And according to this site, at 10% above 6v, your bulb will last only 50% of the rated life.

    You mention a peak voltage of 8.5 volts, however the RMS of the AC voltage is still only 6 volts in which case that value is what is important to a 6v halogen bulb. Whatever above the 6v produce by the generator happen to be, that extra voltage will shorten the life span of the bulb. Let say the generator produce a 6.6v. That is 10%(if my math is correct) which means the bulb will last only half the rated life(according to Reflectalite) but will be brighter by probably 30%(according to Wikipedia).

    Personally I never played around with generator for a bike but I have looked into it. So I cannot be 100% certain this info is correct but at least it looks good
    "Difference between a well dressed cyclist riding a two wheeled bicycle and a badly dressed cyclist riding a Recumbent is only a-tire"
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    Quote Originally Posted by Road Fan View Post
    Let me simplify: If I want to build a voltage limiter so I can use a 6 volt halogen bulb with a 6 v bottle or other dynamo, for what voltage should the limiter become active?
    If the bulb is rated at 6 volts, I'd limit the voltage to 6 volts.

    The circuit is very simple. Take two zener diodes and wire them in series with a cathode-to-cathode or anode-to-anode configuration. Then place these zeners in parallel with the dynamo output, either at the dynamo or at the headlight. Most modern bike headlights already have a zener limiter. The the sum of the zener and forward voltages of the diodes should equal 6 volts, the limiting voltage. The beauty of this limiter is that it does not degrade low speed/voltage performance. The two zeners probably cost less than a single halogen bulb.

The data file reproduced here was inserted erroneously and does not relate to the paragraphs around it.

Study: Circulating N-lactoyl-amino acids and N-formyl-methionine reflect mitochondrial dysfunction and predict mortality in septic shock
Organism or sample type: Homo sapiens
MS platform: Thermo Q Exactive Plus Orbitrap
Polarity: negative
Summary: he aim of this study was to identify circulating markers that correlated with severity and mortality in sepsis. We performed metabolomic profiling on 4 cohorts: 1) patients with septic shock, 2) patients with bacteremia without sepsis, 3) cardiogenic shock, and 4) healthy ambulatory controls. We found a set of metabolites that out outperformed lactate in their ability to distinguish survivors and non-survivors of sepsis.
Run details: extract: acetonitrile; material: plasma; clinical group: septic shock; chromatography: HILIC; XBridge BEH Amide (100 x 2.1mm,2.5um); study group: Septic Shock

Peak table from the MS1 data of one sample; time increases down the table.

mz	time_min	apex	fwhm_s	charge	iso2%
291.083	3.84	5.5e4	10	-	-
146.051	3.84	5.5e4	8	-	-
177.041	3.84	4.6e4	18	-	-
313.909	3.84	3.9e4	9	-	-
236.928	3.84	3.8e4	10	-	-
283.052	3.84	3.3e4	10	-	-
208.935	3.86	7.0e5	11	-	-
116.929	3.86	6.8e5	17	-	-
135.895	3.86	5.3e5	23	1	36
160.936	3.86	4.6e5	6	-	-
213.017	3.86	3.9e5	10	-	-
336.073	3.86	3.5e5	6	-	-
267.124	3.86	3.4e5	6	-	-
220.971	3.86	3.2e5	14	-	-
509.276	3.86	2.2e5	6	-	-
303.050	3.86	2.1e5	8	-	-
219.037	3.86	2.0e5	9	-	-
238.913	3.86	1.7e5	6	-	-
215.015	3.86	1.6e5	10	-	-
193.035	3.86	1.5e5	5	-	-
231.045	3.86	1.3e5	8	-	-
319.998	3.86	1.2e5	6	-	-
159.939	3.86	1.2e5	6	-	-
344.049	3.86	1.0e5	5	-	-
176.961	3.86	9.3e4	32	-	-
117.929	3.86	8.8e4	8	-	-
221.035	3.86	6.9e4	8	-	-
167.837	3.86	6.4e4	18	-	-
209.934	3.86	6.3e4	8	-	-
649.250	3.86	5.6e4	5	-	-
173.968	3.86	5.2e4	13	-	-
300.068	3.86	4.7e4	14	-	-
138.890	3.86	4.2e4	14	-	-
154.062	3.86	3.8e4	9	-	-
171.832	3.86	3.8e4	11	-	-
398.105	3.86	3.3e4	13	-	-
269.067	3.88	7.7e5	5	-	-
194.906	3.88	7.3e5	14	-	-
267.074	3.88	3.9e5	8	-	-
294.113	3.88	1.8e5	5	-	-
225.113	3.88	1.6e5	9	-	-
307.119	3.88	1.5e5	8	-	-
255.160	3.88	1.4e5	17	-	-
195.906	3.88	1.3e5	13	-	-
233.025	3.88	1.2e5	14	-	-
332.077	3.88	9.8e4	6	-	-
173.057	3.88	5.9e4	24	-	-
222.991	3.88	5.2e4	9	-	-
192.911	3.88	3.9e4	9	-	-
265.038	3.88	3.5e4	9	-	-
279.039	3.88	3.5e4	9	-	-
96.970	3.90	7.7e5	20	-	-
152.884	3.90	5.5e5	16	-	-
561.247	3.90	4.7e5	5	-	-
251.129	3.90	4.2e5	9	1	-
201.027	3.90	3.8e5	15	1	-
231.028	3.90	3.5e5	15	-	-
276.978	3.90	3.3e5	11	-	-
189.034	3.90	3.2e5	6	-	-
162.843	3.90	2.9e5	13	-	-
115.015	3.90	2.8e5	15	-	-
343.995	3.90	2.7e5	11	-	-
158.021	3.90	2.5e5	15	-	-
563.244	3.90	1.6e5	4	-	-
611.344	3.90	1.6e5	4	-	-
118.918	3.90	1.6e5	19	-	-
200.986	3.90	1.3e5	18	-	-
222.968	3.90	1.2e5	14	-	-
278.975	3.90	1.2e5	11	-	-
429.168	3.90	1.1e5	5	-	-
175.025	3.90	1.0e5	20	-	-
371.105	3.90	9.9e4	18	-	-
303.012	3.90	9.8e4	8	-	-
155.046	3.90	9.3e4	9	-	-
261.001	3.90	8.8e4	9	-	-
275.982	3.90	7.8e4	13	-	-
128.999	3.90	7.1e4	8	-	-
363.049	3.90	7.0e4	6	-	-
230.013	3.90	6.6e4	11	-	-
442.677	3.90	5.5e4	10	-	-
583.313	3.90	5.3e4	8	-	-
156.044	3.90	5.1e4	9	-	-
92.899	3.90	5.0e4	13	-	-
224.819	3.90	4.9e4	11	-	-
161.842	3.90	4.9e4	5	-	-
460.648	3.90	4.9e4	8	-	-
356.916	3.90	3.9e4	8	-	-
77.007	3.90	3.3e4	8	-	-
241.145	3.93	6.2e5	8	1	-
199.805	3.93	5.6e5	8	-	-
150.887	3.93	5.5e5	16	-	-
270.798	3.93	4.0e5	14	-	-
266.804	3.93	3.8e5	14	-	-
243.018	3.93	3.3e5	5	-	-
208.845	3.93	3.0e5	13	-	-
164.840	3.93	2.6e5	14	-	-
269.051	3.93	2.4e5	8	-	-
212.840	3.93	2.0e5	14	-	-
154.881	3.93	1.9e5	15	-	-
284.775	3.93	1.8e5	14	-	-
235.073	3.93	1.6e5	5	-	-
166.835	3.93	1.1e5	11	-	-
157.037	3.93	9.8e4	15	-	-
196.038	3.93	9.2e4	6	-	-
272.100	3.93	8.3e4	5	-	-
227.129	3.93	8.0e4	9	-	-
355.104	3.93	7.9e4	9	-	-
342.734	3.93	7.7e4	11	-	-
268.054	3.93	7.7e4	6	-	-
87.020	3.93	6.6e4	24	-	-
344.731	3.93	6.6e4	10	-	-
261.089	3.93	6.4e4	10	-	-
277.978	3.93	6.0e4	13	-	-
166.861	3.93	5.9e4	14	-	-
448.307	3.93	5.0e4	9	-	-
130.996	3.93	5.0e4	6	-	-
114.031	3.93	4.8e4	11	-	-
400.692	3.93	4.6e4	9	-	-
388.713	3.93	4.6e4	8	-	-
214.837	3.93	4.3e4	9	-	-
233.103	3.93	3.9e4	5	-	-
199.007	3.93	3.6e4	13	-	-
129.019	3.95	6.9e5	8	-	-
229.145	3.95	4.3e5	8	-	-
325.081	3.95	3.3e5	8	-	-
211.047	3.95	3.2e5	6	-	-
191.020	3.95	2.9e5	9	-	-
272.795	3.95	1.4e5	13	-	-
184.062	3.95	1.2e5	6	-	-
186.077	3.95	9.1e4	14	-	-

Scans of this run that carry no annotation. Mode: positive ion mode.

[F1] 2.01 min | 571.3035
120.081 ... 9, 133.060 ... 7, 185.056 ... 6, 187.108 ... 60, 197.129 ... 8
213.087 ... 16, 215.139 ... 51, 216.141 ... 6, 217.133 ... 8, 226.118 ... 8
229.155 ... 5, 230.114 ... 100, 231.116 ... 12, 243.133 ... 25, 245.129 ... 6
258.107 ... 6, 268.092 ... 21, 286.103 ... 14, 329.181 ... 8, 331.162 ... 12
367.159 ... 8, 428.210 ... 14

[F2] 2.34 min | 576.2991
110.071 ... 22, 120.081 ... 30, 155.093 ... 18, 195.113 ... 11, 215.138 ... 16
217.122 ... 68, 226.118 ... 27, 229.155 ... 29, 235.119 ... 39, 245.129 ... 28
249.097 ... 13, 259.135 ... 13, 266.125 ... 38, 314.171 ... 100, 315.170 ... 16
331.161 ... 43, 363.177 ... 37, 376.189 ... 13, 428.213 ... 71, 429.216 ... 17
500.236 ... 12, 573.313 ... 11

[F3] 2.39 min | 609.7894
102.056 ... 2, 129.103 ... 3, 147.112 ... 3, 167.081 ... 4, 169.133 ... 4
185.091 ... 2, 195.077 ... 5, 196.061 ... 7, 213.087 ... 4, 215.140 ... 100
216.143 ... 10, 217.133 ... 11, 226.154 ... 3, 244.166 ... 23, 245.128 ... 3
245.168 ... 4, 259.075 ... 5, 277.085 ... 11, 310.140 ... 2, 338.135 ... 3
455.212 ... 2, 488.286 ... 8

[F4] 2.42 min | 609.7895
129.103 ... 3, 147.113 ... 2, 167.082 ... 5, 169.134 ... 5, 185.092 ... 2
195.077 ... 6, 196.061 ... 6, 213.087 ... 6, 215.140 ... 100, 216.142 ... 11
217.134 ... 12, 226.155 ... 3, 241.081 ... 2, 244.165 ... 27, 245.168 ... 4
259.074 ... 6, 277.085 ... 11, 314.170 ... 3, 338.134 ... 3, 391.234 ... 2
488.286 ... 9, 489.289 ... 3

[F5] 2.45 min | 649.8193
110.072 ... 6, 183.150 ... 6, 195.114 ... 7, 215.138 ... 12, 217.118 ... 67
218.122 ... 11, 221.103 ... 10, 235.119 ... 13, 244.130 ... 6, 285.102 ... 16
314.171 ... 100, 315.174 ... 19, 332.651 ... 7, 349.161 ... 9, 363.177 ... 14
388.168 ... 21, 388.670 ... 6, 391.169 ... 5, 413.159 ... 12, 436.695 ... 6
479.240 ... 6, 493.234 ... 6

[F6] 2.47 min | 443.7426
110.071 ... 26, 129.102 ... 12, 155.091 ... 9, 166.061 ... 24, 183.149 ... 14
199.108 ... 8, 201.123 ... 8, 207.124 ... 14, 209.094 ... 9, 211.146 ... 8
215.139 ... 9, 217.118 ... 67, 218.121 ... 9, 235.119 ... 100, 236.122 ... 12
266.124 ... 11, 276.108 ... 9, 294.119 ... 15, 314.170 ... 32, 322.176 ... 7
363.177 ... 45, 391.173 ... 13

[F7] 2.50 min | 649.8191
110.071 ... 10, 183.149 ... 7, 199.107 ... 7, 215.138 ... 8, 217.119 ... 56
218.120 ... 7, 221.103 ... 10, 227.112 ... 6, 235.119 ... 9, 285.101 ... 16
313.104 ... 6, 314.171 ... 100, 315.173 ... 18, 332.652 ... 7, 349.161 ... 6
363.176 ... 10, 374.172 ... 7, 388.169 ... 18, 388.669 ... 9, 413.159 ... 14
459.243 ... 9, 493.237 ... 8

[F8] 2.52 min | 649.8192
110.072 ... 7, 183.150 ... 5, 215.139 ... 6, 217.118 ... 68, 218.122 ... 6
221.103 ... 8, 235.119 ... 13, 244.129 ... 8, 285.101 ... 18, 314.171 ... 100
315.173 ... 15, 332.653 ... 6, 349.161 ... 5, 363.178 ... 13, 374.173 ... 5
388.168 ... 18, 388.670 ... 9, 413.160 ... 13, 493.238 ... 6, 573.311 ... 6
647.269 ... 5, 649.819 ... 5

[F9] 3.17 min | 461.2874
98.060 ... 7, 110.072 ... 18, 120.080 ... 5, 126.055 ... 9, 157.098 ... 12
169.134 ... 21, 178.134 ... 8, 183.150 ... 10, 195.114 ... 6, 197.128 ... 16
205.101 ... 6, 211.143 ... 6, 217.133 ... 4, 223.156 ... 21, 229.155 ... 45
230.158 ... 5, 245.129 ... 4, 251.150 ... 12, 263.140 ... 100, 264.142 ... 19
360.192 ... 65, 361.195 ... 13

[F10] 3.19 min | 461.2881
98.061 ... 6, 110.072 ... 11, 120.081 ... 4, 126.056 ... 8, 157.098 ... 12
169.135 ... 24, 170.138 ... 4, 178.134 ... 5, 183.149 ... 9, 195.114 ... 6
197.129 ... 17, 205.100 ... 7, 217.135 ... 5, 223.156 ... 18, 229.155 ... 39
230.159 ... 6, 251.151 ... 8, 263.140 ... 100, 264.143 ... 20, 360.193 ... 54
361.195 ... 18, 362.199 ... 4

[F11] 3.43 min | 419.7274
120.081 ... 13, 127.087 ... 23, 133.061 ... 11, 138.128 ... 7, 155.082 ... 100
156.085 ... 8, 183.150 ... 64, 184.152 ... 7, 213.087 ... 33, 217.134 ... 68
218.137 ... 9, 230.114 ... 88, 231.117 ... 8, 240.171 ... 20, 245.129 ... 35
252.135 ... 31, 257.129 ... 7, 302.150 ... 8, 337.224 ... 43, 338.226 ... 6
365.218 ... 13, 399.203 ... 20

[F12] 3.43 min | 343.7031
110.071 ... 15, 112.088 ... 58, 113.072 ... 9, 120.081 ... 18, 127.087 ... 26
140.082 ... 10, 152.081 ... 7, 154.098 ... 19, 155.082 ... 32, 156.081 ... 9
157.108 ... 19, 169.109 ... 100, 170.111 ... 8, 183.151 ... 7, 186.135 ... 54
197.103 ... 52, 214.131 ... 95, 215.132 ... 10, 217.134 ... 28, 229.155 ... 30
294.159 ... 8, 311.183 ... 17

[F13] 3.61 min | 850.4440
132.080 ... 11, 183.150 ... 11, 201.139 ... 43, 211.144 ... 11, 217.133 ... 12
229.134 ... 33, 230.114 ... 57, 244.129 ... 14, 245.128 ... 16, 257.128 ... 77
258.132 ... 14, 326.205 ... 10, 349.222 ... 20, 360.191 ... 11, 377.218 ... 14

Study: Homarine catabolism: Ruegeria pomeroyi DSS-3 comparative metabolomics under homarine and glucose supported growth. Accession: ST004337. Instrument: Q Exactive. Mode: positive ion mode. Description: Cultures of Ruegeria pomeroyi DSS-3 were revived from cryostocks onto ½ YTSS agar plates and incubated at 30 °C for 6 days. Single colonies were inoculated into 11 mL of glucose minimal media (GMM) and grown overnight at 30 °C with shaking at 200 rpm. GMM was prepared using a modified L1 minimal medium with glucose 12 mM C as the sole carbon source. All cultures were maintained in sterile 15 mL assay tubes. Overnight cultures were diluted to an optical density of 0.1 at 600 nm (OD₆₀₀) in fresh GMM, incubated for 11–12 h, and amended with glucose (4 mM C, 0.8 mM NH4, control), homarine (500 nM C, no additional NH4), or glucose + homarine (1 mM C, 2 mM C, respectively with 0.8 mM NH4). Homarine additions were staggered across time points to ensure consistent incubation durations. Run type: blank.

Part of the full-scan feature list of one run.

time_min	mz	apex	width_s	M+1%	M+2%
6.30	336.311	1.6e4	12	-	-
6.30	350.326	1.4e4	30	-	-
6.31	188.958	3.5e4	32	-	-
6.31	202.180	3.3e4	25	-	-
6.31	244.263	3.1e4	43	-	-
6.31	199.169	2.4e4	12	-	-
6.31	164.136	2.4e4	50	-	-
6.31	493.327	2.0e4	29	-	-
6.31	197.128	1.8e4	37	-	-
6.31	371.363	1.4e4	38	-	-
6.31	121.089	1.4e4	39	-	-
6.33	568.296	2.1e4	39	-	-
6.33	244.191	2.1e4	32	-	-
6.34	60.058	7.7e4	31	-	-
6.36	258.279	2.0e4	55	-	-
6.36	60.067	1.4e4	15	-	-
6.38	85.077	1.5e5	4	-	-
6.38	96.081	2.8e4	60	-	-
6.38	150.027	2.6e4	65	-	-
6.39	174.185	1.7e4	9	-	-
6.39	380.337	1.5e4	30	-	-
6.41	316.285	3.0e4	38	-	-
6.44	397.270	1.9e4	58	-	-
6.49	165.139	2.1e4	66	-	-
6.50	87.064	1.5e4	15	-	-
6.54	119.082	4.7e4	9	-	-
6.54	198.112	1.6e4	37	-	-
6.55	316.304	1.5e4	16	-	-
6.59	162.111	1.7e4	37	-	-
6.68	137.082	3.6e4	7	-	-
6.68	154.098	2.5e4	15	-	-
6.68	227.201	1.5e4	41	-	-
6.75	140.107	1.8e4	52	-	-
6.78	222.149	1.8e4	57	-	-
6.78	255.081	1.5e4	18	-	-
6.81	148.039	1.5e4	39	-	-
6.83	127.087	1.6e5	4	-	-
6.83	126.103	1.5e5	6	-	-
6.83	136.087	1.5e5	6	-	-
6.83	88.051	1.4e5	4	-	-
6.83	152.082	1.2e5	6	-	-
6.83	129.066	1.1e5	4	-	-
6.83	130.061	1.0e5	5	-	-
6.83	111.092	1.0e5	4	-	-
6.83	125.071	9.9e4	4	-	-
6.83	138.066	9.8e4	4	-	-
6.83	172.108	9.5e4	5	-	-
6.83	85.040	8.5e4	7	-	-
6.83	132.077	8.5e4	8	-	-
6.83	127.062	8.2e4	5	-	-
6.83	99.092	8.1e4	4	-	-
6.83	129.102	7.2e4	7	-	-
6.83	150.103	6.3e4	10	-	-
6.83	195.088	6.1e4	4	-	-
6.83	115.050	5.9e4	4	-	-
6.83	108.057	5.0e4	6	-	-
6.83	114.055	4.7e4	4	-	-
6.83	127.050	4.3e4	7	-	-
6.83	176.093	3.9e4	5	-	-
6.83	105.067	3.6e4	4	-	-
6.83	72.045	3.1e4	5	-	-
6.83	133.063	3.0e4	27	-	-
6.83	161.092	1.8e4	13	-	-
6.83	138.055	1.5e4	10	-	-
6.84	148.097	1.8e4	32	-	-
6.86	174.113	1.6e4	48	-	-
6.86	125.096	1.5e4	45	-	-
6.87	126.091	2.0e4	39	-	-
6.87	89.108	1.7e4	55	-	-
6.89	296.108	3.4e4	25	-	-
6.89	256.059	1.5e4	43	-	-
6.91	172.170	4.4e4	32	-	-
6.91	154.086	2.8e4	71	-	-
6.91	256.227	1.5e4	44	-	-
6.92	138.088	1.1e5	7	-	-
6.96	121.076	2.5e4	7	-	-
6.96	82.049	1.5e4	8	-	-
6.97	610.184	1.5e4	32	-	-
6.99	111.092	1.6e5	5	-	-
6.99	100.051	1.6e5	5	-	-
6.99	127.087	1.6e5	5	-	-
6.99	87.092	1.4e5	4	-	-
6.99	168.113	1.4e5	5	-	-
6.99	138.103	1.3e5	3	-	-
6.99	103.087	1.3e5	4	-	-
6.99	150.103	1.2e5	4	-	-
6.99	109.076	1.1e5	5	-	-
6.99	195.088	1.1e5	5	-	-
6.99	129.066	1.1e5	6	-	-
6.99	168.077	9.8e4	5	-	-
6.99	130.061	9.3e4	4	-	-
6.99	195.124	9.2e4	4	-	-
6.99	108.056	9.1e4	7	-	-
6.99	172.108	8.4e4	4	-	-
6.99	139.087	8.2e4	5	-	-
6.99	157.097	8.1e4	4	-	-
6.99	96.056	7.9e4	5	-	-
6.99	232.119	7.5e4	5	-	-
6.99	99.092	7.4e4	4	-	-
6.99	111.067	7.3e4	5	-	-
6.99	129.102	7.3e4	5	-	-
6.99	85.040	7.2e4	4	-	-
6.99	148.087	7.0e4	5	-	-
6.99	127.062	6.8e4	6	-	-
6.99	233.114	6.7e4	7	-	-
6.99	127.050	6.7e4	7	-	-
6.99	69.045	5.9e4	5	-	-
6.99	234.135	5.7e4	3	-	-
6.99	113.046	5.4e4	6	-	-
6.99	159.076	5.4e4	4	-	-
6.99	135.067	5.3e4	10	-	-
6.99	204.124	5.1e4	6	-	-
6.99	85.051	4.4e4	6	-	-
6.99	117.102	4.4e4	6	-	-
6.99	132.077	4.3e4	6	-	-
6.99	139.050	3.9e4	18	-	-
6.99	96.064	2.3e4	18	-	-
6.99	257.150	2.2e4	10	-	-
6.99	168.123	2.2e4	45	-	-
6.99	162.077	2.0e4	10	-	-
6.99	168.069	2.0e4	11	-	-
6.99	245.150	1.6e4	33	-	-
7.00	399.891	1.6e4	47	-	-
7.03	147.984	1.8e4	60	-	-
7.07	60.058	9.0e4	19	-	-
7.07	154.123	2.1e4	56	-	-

7. #7
    Senior Member Road Fan's Avatar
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    Many thanks to Colleen for finding that basic info on degradation rates with voltage. That's exactly what I hoped to learn.

    For the 6 volt slicer advocates, please tell me: how do you plan to deliver 3 watts to a lightbulb using a 6 volt sine wave, if you are going to re-direct some of that power to heat a pair of zener diodes rather than a tungsten filament? That's what designing a slicer such as you suggest will result in, when the voltage is such that the bulb would NOT be over driven.

    What is needed is for the limiter to absorb zero power for any effective generator voltage up to say 1.03*6.0 volts (3% overdrive), or 6.18 volts. This implies that we don't want a limiter to act until the instantaneous voltage exceeds 8.74 volts on the positive half cycle and -8.74 volts on the negative half-cycle. Ideally the concept needs to be an 8.74 volt slicer. Practically, well, it's time to head off to the ON Semi website and see what I can get in a power zener diode these days, and it a small power Schottky diode. I might not be able to get a zener that will so precisely protect the bulb.

  8. #8
    Senior Member Road Fan's Avatar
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    Quote Originally Posted by colleen c View Post
    According to Wikipedia:

    That being said, a 5% over voltage will decrease your bulb to halff life.

    And according to this site, at 10% above 6v, your bulb will last only 50% of the rated life.